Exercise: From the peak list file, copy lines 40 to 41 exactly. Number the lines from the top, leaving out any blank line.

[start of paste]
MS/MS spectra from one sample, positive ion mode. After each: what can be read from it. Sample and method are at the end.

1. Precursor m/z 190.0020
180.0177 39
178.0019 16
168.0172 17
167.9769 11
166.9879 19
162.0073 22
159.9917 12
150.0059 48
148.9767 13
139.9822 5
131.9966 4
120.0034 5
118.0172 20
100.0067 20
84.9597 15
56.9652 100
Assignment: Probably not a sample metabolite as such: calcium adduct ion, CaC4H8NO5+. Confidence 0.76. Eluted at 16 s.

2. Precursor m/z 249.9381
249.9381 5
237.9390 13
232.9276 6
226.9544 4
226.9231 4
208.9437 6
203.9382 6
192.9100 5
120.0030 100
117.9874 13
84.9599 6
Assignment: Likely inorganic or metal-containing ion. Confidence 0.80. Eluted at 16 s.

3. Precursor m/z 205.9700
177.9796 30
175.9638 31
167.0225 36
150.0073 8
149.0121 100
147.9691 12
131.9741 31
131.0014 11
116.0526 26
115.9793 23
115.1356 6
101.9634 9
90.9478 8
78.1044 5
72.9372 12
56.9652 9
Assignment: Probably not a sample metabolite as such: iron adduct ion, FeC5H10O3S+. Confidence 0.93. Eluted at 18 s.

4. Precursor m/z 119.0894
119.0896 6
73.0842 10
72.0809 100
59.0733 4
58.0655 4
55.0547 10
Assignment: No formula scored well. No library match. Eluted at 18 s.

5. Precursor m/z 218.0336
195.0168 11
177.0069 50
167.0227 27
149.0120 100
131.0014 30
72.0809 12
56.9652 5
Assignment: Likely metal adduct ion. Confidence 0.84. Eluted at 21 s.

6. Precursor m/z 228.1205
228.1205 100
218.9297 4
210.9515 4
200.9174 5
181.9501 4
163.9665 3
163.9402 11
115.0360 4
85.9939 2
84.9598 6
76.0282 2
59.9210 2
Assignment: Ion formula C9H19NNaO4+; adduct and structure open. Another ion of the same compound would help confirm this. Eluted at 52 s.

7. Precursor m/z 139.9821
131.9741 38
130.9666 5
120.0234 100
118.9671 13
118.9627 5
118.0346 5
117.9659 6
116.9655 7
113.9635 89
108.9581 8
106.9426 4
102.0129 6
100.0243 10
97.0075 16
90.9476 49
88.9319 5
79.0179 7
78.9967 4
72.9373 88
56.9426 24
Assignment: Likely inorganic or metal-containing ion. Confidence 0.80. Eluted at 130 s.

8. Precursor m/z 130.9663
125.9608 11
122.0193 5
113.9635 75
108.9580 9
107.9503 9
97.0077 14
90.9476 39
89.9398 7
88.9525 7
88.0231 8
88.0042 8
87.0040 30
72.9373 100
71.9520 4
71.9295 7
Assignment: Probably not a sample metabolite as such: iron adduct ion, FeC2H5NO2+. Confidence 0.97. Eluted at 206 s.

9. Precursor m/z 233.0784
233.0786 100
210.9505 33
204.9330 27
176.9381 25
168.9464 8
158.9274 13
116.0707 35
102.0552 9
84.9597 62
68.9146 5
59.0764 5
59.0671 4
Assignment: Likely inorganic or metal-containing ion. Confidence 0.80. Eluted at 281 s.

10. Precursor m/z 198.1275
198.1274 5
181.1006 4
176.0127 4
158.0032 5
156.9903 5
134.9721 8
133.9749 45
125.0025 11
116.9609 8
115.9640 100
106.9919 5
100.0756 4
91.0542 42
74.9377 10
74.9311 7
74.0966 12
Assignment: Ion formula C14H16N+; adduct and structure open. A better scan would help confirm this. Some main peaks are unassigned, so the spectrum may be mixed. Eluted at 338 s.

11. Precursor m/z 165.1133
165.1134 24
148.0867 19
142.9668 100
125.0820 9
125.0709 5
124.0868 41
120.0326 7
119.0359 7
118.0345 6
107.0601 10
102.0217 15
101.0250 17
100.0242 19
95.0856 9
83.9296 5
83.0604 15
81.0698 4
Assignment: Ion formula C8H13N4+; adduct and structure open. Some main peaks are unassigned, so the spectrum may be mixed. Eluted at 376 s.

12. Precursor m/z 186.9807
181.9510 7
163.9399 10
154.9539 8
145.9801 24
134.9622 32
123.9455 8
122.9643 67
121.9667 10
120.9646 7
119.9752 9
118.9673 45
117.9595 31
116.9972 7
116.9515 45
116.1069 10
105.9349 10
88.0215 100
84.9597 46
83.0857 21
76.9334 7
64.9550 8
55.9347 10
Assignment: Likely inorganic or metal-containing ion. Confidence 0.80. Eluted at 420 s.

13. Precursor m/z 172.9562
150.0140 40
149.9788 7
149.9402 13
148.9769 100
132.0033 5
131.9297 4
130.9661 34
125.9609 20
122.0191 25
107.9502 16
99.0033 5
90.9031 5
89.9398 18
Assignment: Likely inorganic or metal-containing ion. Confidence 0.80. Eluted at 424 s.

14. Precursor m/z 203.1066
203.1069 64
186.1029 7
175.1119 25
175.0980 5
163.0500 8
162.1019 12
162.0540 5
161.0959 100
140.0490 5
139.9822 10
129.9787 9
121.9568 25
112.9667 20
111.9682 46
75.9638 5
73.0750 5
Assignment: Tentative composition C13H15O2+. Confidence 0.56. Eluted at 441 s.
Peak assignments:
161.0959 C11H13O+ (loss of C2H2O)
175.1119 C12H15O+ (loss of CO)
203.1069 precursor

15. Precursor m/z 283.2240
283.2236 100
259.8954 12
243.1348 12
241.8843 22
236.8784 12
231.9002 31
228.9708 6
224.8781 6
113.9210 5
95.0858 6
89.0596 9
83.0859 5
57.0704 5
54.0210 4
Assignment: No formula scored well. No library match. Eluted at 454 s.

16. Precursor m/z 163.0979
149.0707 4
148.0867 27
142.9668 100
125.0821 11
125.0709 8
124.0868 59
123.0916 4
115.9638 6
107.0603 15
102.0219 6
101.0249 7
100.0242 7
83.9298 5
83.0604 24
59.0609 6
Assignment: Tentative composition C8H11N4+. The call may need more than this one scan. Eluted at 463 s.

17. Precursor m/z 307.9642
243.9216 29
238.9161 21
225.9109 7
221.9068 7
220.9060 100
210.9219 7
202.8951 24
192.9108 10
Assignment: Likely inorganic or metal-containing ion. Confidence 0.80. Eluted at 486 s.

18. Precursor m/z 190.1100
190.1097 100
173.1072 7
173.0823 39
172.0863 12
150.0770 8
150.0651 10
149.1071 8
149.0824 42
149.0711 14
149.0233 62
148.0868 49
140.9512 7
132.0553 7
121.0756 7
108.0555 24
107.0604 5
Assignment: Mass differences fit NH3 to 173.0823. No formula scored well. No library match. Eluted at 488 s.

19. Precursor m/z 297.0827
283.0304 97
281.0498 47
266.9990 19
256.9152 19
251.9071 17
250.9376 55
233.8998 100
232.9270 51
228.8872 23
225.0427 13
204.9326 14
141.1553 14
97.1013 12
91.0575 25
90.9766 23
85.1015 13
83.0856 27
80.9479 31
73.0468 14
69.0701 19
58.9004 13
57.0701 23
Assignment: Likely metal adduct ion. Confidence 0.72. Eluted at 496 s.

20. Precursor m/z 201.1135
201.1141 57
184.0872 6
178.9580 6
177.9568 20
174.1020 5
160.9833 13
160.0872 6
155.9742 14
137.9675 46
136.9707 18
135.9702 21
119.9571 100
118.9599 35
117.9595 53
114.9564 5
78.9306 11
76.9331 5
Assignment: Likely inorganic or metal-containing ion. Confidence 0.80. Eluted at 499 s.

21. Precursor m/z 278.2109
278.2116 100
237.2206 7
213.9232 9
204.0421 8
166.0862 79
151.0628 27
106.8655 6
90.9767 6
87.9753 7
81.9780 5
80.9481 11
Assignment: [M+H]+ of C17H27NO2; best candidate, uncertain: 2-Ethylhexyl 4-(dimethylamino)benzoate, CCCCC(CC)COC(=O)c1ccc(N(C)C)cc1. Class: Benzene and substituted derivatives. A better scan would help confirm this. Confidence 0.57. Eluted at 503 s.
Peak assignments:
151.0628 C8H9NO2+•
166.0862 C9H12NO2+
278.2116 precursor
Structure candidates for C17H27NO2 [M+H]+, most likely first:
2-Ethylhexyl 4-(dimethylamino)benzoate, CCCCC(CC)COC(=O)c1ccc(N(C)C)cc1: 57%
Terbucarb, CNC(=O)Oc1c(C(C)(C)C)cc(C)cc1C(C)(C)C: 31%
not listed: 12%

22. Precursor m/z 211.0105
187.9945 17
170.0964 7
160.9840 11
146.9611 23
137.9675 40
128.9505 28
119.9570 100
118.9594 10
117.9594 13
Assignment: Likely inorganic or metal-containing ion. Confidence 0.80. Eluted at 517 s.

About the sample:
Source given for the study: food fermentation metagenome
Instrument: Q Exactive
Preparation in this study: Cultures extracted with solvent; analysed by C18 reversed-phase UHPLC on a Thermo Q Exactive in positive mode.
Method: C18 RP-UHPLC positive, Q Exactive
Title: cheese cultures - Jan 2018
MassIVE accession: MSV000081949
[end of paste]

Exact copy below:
131.9741 31
131.0014 11